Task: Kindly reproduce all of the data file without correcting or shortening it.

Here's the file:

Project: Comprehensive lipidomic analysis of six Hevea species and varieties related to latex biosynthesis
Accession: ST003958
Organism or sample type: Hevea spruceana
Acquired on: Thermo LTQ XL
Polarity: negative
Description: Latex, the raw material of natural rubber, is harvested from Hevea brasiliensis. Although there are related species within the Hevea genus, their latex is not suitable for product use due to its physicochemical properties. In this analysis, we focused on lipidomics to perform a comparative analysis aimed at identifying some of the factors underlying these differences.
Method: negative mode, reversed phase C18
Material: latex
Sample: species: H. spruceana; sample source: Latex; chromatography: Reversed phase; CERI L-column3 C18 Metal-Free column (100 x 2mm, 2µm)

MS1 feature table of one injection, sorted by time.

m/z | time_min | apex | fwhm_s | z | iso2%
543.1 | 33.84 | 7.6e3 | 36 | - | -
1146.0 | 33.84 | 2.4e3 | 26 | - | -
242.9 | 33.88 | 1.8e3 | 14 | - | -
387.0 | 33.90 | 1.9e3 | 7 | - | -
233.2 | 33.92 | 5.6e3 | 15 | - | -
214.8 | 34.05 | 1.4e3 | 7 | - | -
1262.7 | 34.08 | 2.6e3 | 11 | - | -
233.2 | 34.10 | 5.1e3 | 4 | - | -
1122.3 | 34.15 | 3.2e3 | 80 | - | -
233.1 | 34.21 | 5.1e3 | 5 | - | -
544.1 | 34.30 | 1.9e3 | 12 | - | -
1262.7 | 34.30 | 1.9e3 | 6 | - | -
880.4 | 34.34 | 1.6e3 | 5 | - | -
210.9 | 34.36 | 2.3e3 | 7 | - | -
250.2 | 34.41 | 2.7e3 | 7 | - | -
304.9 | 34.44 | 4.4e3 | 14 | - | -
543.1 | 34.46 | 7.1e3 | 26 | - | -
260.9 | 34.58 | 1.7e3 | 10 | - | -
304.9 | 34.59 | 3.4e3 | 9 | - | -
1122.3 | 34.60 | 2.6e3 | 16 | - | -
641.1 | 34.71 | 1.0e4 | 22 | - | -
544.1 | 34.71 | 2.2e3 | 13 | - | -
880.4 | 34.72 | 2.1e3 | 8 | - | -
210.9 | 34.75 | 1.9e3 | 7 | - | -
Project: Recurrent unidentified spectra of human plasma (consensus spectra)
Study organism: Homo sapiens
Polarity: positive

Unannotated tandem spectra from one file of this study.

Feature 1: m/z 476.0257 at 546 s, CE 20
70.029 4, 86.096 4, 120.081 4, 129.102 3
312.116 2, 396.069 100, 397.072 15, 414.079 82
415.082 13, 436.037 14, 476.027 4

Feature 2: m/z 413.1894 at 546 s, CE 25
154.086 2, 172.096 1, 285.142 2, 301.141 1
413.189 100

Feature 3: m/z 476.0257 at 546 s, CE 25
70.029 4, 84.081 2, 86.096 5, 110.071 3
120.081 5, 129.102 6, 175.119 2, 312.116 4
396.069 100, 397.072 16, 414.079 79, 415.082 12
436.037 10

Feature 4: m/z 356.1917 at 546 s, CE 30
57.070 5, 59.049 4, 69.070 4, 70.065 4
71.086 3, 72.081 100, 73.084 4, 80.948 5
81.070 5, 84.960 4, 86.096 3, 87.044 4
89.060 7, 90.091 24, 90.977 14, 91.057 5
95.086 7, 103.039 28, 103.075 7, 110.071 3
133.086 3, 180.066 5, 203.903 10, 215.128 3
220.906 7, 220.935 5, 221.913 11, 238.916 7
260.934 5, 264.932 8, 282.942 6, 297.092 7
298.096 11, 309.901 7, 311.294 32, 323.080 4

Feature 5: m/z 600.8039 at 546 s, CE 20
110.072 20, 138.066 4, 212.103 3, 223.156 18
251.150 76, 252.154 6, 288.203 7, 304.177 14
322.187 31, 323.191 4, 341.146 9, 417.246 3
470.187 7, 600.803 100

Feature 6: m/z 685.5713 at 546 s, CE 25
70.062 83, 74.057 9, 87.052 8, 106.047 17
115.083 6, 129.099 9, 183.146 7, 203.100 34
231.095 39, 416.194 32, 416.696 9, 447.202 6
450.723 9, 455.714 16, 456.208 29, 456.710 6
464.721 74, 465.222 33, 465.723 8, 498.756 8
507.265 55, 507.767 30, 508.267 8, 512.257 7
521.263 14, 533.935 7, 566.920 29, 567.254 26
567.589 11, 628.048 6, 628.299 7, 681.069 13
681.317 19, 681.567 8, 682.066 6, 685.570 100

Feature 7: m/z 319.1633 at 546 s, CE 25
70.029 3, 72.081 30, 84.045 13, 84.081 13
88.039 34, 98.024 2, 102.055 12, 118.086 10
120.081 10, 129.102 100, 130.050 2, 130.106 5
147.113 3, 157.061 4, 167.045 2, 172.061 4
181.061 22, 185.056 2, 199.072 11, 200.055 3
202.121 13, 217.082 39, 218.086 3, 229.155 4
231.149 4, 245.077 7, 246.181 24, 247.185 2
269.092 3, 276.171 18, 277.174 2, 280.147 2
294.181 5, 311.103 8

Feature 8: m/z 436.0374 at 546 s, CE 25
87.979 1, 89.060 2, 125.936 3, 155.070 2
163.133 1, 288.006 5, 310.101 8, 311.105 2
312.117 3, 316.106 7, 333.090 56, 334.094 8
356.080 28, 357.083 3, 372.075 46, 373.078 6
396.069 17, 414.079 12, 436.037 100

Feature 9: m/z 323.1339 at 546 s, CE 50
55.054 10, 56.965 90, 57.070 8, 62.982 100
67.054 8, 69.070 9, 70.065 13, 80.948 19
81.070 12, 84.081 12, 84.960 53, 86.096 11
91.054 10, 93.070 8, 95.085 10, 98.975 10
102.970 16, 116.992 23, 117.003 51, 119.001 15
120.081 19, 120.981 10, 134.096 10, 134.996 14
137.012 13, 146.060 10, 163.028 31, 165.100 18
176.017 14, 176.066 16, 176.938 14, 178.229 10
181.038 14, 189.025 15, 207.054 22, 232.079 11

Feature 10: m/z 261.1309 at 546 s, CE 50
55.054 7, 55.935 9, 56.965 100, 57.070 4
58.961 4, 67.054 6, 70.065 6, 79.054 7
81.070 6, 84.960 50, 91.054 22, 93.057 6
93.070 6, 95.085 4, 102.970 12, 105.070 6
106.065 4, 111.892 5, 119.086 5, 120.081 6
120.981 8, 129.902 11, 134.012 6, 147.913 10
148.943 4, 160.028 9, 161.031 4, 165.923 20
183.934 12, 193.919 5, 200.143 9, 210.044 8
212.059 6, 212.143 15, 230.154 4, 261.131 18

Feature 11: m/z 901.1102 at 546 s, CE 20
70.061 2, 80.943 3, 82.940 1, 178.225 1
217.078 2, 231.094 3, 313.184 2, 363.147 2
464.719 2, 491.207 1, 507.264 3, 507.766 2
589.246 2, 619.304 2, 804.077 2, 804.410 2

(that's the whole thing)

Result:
Project: Comprehensive lipidomic analysis of six Hevea species and varieties related to latex biosynthesis
Accession: ST003958
Organism or sample type: Hevea spruceana
Acquired on: Thermo LTQ XL
Polarity: negative
Description: Latex, the raw material of natural rubber, is harvested from Hevea brasiliensis. Although there are related species within the Hevea genus, their latex is not suitable for product use due to its physicochemical properties. In this analysis, we focused on lipidomics to perform a comparative analysis aimed at identifying some of the factors underlying these differences.
Method: negative mode, reversed phase C18
Material: latex
Sample: species: H. spruceana; sample source: Latex; chromatography: Reversed phase; CERI L-column3 C18 Metal-Free column (100 x 2mm, 2µm)

MS1 feature table of one injection, sorted by time.

m/z | time_min | apex | fwhm_s | z | iso2%
543.1 | 33.84 | 7.6e3 | 36 | - | -
1146.0 | 33.84 | 2.4e3 | 26 | - | -
242.9 | 33.88 | 1.8e3 | 14 | - | -
387.0 | 33.90 | 1.9e3 | 7 | - | -
233.2 | 33.92 | 5.6e3 | 15 | - | -
214.8 | 34.05 | 1.4e3 | 7 | - | -
1262.7 | 34.08 | 2.6e3 | 11 | - | -
233.2 | 34.10 | 5.1e3 | 4 | - | -
1122.3 | 34.15 | 3.2e3 | 80 | - | -
233.1 | 34.21 | 5.1e3 | 5 | - | -
544.1 | 34.30 | 1.9e3 | 12 | - | -
1262.7 | 34.30 | 1.9e3 | 6 | - | -
880.4 | 34.34 | 1.6e3 | 5 | - | -
210.9 | 34.36 | 2.3e3 | 7 | - | -
250.2 | 34.41 | 2.7e3 | 7 | - | -
304.9 | 34.44 | 4.4e3 | 14 | - | -
543.1 | 34.46 | 7.1e3 | 26 | - | -
260.9 | 34.58 | 1.7e3 | 10 | - | -
304.9 | 34.59 | 3.4e3 | 9 | - | -
1122.3 | 34.60 | 2.6e3 | 16 | - | -
641.1 | 34.71 | 1.0e4 | 22 | - | -
544.1 | 34.71 | 2.2e3 | 13 | - | -
880.4 | 34.72 | 2.1e3 | 8 | - | -
210.9 | 34.75 | 1.9e3 | 7 | - | -
Project: Recurrent unidentified spectra of human plasma (consensus spectra)
Study organism: Homo sapiens
Polarity: positive

Unannotated tandem spectra from one file of this study.

Feature 1: m/z 476.0257 at 546 s, CE 20
70.029 4, 86.096 4, 120.081 4, 129.102 3
312.116 2, 396.069 100, 397.072 15, 414.079 82
415.082 13, 436.037 14, 476.027 4

Feature 2: m/z 413.1894 at 546 s, CE 25
154.086 2, 172.096 1, 285.142 2, 301.141 1
413.189 100

Feature 3: m/z 476.0257 at 546 s, CE 25
70.029 4, 84.081 2, 86.096 5, 110.071 3
120.081 5, 129.102 6, 175.119 2, 312.116 4
396.069 100, 397.072 16, 414.079 79, 415.082 12
436.037 10

Feature 4: m/z 356.1917 at 546 s, CE 30
57.070 5, 59.049 4, 69.070 4, 70.065 4
71.086 3, 72.081 100, 73.084 4, 80.948 5
81.070 5, 84.960 4, 86.096 3, 87.044 4
89.060 7, 90.091 24, 90.977 14, 91.057 5
95.086 7, 103.039 28, 103.075 7, 110.071 3
133.086 3, 180.066 5, 203.903 10, 215.128 3
220.906 7, 220.935 5, 221.913 11, 238.916 7
260.934 5, 264.932 8, 282.942 6, 297.092 7
298.096 11, 309.901 7, 311.294 32, 323.080 4

Feature 5: m/z 600.8039 at 546 s, CE 20
110.072 20, 138.066 4, 212.103 3, 223.156 18
251.150 76, 252.154 6, 288.203 7, 304.177 14
322.187 31, 323.191 4, 341.146 9, 417.246 3
470.187 7, 600.803 100

Feature 6: m/z 685.5713 at 546 s, CE 25
70.062 83, 74.057 9, 87.052 8, 106.047 17
115.083 6, 129.099 9, 183.146 7, 203.100 34
231.095 39, 416.194 32, 416.696 9, 447.202 6
450.723 9, 455.714 16, 456.208 29, 456.710 6
464.721 74, 465.222 33, 465.723 8, 498.756 8
507.265 55, 507.767 30, 508.267 8, 512.257 7
521.263 14, 533.935 7, 566.920 29, 567.254 26
567.589 11, 628.048 6, 628.299 7, 681.069 13
681.317 19, 681.567 8, 682.066 6, 685.570 100

Feature 7: m/z 319.1633 at 546 s, CE 25
70.029 3, 72.081 30, 84.045 13, 84.081 13
88.039 34, 98.024 2, 102.055 12, 118.086 10
120.081 10, 129.102 100, 130.050 2, 130.106 5
147.113 3, 157.061 4, 167.045 2, 172.061 4
181.061 22, 185.056 2, 199.072 11, 200.055 3
202.121 13, 217.082 39, 218.086 3, 229.155 4
231.149 4, 245.077 7, 246.181 24, 247.185 2
269.092 3, 276.171 18, 277.174 2, 280.147 2
294.181 5, 311.103 8

Feature 8: m/z 436.0374 at 546 s, CE 25
87.979 1, 89.060 2, 125.936 3, 155.070 2
163.133 1, 288.006 5, 310.101 8, 311.105 2
312.117 3, 316.106 7, 333.090 56, 334.094 8
356.080 28, 357.083 3, 372.075 46, 373.078 6
396.069 17, 414.079 12, 436.037 100

Feature 9: m/z 323.1339 at 546 s, CE 50
55.054 10, 56.965 90, 57.070 8, 62.982 100
67.054 8, 69.070 9, 70.065 13, 80.948 19
81.070 12, 84.081 12, 84.960 53, 86.096 11
91.054 10, 93.070 8, 95.085 10, 98.975 10
102.970 16, 116.992 23, 117.003 51, 119.001 15
120.081 19, 120.981 10, 134.096 10, 134.996 14
137.012 13, 146.060 10, 163.028 31, 165.100 18
176.017 14, 176.066 16, 176.938 14, 178.229 10
181.038 14, 189.025 15, 207.054 22, 232.079 11

Feature 10: m/z 261.1309 at 546 s, CE 50
55.054 7, 55.935 9, 56.965 100, 57.070 4
58.961 4, 67.054 6, 70.065 6, 79.054 7
81.070 6, 84.960 50, 91.054 22, 93.057 6
93.070 6, 95.085 4, 102.970 12, 105.070 6
106.065 4, 111.892 5, 119.086 5, 120.081 6
120.981 8, 129.902 11, 134.012 6, 147.913 10
148.943 4, 160.028 9, 161.031 4, 165.923 20
183.934 12, 193.919 5, 200.143 9, 210.044 8
212.059 6, 212.143 15, 230.154 4, 261.131 18

Feature 11: m/z 901.1102 at 546 s, CE 20
70.061 2, 80.943 3, 82.940 1, 178.225 1
217.078 2, 231.094 3, 313.184 2, 363.147 2
464.719 2, 491.207 1, 507.264 3, 507.766 2
589.246 2, 619.304 2, 804.077 2, 804.410 2